I received the following press release from yesterday. It appears to be legitimate; although my first thought was that Mr. Colin Firth must be having trouble finding work in the movie industry. It's obviously a different Colin Firth... anyway, check it out for yourself. At any rate, the Cemetery Search game looks like fun, and I may drag my family out to play it (good reading practice for my kid).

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"Visit a Cemetery Day" is a day in which everyone comes together to show their support for the historical and social importance cemeteries have in their community. Not only are cemeteries the best place to learn about the rich history of a community, they are also a place where a person can trace their ancestry through the generations.

"Visit a Cemetery Day" isn't just a day to commemorate those who came before, but rather it encourages people to embrace the celebration of life and to learn about the people who've helped shape each and every community across North America.

Whether it’s to bring flowers, wreaths or other tributes to the final resting places of family members and friends, take a quiet walk along the paths, photograph headstones and mausoleums, or study the engravings etched on headstones, "Visit A Cemetery Day" is also a wonderful opportunity to spend a beautiful autumn day with family and friends and visit the gravesites of ancestors and departed friends, before the cooler temperatures of winter arrive.

On "Visit A Cemetery Day," everyone is encouraged to take the time to visit a local cemetery to show their respect to those who came before and also enjoy an interesting and memorable day with family and friends, because every life is worth celebrating and remembering.

For further information please visit or contact founder Colin Firth at for more information.

Copyright © by Elizabeth O'Neal

Wednesday, October 26, 2011

Upcoming Event: Celebrate Day of the Dead at Mission San Antonio de Padua

Mission San Antonio de Padua as it appears today.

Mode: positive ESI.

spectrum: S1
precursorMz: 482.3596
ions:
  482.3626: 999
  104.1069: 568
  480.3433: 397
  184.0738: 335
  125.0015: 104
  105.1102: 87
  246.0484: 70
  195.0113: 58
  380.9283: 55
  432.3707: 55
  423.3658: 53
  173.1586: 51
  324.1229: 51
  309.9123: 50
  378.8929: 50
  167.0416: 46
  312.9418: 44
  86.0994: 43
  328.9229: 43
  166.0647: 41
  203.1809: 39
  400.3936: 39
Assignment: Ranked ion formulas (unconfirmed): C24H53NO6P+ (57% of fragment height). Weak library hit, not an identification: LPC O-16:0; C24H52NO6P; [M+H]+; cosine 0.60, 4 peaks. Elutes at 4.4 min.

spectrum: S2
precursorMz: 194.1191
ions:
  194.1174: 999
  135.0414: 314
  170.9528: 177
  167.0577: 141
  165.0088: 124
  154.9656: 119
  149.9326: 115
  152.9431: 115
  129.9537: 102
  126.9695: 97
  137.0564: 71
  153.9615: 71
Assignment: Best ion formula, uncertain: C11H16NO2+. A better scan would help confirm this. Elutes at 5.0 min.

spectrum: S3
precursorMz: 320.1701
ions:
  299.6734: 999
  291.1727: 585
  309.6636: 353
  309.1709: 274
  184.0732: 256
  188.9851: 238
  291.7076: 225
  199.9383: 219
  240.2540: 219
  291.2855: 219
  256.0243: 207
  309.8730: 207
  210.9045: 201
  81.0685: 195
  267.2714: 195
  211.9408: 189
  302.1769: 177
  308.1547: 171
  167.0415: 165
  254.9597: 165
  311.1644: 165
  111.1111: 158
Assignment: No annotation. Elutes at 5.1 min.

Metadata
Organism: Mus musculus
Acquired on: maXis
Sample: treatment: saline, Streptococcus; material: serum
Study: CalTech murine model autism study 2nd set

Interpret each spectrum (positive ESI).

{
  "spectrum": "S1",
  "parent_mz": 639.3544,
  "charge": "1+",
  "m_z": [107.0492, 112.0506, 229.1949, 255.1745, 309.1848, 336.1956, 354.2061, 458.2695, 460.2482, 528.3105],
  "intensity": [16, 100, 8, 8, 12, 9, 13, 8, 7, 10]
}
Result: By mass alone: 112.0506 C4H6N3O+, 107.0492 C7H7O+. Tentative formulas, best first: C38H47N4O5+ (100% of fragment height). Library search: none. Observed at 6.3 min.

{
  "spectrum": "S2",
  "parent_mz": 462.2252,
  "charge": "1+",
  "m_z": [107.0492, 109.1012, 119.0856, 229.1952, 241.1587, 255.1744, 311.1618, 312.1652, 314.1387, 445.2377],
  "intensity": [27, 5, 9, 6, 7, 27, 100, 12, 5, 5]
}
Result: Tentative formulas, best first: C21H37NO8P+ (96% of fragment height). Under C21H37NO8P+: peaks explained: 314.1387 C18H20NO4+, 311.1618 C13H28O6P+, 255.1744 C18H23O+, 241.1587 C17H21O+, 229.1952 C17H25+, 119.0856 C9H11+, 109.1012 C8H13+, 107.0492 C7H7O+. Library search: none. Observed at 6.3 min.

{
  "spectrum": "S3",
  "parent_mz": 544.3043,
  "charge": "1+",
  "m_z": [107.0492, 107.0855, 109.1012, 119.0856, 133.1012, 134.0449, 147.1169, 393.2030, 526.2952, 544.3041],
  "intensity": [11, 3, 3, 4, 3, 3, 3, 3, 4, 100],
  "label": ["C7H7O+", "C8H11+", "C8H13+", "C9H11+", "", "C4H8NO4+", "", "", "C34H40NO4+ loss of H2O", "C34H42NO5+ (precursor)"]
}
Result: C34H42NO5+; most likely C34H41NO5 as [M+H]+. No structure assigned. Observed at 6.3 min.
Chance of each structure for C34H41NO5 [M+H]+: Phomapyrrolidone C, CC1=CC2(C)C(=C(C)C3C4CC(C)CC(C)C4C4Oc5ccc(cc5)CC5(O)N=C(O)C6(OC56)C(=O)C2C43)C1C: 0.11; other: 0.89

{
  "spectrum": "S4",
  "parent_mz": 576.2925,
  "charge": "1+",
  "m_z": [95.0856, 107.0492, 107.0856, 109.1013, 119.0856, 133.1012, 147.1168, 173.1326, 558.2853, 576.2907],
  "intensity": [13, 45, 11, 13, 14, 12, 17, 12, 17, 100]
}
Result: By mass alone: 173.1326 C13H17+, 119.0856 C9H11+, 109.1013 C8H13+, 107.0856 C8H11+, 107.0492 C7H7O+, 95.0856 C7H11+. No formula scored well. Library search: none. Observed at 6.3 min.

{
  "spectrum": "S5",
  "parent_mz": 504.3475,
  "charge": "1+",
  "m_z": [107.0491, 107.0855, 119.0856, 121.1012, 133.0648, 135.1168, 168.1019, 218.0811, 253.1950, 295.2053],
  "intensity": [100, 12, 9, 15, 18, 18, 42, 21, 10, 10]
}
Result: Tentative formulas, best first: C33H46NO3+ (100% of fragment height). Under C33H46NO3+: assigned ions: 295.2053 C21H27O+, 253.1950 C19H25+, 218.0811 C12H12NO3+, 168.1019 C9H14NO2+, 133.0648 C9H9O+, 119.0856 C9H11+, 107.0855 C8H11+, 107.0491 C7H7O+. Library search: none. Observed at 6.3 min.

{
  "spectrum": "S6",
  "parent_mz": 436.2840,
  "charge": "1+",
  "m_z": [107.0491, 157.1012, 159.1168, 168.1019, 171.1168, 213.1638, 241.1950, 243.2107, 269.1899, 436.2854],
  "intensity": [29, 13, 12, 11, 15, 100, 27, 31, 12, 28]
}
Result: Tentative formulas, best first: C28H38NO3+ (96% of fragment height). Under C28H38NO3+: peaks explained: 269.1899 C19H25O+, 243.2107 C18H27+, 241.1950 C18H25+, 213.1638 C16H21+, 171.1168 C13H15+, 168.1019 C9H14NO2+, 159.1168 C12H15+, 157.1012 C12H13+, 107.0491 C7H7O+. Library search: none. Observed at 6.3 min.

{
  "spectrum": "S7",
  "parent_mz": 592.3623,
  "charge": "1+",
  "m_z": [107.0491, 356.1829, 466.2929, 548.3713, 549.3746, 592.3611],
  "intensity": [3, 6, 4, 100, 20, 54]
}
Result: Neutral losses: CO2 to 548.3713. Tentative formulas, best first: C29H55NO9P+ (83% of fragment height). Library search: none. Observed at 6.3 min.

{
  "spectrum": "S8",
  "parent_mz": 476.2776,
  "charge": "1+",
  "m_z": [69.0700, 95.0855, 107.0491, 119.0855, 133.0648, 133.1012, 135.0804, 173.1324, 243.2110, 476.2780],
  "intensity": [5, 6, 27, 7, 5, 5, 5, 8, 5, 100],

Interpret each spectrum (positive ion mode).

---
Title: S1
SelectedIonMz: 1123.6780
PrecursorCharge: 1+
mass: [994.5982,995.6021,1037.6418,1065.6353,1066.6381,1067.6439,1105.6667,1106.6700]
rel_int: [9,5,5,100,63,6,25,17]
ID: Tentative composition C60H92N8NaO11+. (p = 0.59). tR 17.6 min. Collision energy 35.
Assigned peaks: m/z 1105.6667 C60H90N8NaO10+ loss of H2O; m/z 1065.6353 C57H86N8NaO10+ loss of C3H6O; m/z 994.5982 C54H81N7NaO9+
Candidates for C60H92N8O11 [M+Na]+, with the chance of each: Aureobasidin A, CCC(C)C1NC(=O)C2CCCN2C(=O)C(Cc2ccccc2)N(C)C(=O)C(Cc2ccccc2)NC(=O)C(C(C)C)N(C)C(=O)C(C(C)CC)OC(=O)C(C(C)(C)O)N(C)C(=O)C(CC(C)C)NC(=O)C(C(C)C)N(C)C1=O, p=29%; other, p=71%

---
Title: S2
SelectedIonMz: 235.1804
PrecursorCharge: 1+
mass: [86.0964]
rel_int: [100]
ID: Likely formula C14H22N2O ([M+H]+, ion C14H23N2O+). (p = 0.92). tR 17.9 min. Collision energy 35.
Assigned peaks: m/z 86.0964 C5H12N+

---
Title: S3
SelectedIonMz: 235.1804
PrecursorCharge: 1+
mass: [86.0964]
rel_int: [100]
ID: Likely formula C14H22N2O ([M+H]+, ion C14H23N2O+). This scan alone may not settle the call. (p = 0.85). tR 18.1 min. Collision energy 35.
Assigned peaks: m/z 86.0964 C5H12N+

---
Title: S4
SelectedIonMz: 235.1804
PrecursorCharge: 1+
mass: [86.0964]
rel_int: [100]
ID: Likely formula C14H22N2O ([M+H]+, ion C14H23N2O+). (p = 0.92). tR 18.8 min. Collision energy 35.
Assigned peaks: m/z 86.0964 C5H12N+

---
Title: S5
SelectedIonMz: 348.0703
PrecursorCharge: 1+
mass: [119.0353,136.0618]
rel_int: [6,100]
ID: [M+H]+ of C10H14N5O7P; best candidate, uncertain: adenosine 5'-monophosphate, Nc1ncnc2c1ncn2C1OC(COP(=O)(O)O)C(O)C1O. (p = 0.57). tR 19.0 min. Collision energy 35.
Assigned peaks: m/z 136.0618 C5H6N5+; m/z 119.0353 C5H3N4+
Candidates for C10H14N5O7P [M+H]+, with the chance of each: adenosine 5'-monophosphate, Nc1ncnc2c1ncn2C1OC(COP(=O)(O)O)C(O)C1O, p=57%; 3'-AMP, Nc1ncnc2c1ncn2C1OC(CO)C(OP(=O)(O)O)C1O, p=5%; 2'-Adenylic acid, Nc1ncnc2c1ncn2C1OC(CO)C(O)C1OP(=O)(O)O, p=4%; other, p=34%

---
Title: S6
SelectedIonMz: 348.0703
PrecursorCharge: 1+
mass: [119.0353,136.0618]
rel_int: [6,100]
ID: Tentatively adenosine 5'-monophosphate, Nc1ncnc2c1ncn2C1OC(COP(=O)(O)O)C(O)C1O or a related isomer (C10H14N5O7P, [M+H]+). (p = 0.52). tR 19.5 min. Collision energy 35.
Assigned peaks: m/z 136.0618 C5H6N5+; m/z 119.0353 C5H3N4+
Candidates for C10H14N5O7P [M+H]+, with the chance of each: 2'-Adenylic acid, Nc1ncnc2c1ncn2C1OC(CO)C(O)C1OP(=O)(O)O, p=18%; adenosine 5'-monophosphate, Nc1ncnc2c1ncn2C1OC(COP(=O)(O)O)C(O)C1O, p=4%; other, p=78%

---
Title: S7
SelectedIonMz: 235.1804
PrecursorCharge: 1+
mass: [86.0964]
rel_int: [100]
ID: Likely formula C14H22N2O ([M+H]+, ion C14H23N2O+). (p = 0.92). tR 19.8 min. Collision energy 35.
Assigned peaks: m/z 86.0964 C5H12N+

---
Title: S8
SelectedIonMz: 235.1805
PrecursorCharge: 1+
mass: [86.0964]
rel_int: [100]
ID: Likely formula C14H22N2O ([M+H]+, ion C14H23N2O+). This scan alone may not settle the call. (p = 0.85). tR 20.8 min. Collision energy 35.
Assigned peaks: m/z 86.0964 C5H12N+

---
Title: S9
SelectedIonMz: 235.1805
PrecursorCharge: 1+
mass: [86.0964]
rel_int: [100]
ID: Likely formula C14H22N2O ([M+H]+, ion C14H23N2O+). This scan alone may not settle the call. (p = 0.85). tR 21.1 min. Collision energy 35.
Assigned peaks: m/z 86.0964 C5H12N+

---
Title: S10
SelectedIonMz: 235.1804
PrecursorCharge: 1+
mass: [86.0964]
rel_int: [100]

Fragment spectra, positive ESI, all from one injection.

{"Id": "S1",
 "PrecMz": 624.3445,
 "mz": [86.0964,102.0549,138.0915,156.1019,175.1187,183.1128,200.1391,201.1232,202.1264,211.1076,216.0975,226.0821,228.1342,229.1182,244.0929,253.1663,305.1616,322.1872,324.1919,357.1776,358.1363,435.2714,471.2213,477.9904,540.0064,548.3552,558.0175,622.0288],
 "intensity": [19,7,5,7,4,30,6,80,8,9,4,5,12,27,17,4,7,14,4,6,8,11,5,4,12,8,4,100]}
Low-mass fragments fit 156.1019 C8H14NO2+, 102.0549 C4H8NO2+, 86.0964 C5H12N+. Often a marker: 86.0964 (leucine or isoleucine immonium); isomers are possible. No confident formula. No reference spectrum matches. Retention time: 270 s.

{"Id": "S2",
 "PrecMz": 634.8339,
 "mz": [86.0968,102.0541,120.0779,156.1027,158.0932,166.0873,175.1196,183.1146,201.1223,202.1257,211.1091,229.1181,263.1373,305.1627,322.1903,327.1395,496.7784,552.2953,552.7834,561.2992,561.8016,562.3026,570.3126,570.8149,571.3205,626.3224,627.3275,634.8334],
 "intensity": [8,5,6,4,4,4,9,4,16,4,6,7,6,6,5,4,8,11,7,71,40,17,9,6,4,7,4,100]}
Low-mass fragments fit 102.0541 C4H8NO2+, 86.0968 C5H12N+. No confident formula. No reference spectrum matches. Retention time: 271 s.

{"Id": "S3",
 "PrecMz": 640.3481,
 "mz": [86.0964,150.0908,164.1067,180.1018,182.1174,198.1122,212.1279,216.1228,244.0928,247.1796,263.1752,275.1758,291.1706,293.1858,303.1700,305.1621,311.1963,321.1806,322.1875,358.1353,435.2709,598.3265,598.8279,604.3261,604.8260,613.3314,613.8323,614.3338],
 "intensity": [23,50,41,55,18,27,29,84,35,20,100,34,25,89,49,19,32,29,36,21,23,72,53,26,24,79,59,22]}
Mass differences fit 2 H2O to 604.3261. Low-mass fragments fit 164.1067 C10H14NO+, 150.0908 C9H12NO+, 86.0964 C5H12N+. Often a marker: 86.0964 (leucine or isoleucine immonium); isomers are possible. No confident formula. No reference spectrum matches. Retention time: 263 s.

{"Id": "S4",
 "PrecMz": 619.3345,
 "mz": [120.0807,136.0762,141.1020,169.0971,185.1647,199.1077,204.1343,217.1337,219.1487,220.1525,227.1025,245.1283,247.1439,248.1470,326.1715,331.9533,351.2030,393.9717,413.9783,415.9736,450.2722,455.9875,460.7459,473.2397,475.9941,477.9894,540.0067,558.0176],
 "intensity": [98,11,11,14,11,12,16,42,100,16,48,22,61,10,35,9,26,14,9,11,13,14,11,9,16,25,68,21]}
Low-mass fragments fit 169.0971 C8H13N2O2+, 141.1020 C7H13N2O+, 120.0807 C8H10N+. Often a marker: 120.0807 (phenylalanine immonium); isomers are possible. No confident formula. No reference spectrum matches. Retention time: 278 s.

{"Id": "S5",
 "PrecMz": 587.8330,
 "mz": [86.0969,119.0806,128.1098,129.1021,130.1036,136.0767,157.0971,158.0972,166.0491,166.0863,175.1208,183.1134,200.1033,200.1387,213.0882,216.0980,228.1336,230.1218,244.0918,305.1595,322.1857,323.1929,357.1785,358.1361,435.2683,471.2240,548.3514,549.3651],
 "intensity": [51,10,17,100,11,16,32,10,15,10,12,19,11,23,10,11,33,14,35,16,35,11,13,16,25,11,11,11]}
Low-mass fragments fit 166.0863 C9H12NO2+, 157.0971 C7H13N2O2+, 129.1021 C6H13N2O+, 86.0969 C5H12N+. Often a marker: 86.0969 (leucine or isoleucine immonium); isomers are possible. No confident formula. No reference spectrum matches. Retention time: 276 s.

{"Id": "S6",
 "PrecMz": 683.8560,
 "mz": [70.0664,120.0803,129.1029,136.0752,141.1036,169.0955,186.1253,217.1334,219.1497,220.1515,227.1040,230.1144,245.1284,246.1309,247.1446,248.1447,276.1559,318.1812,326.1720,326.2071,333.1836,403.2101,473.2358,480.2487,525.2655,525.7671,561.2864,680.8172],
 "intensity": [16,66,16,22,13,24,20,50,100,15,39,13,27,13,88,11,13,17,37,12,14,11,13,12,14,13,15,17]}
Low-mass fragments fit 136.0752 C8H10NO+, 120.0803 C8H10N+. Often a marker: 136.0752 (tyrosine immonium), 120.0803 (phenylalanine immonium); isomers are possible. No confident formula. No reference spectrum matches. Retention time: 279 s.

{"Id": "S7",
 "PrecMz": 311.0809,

Join historian Daniel Krieger for a rare opportunity to experience a traditional religious ceremony celebrating the Day of the Dead at California's third-oldest and most remote mission, San Antonio de Padua, at 1:00 p.m., Saturday, October 29, 2011.

The mass will be the same Latin Mass that was celebrated on that site in 1771. There will be prayers chanted in the Salinan language by tribal elders and children.

An especially joyful part of the liturgy will be the music by Remie Campomenosi, John Warren, the choir from Mission San Miguel and guest singers.

The "Angus Dei" (Lamb of God) is from "La Misa en Sol," composed by Padre Juan Bautista Sancho, O.F.M. (1772-1830), who led the best-known of mission orchestras at Mission San Antonio. Father Sancho is buried at the foot of Mission San Antonio's altar.

Mission San Antonio is about 30 miles northwest of Camp Roberts along Monterey County Road G-18, reached at the Jolon turnoff.

Be sure to carry your auto registration and proof of insurance, as well as identification for all passengers, to enter Fort Hunter-Liggett, which surrounds the mission. MAP.

For more information, see Dan Krieger: Past lives at mission on Day of the Dead.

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Daniel E. Krieger Ph.D. is Professor Emeritus of history at California Polytechnic State University, San Luis Obispo, and past president of the California Mission Studies Association. He is the author of TIMES PAST, Historical Features Column, San Luis Obispo County Telegram-Tribune, a weekly column dealing with Central Coast History which has run uninterrupted since January, 1984.

Photo from Wikipedia Commons.

Copyright © by Elizabeth O'Neal

Tuesday, October 25, 2011

Upcoming Event: Old Mission San Luis Obispo Cemetery Tour

Mission San Luis Obispo de Tolosa c. 1909

Families and individuals are invited to join historian Daniel Krieger this Halloween, Monday, October 31, 2011, at 4:30 P.M., for a free tour of the Mission San Luis Obispo de Tolosa Old Cemetery.

Meet at the Bridge Street entrance, near the intersection of Beebe and Bridge, in back of the Pacific Coast Center.

You will be taking a look at the last resting places of San Luis Obispo's pioneers Ah Louis, Josefa Carrillo Dana and her husband, William Godwin Dana, Pierre Hypolite Dallidet, and many more final resting places of San Luis Obispo's "gone but not forgotten."

This is a "non-scary" (great for children) look at how graveyards reflect periods of history such as the sentimentality of the Victorian era and the role that the deceased played in the making of our community.

Bring flashlights and wear brightly colored clothes.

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Daniel E. Krieger Ph.D. is Professor Emeritus of history at California Polytechnic State University, San Luis Obispo, and past president of the California Mission Studies Association. He is the author of TIMES PAST, Historical Features Column, San Luis Obispo County Telegram-Tribune, a weekly column dealing with Central Coast History which has run uninterrupted since January, 1984.

Photo from Wikipedia.

Copyright © by Elizabeth O'Neal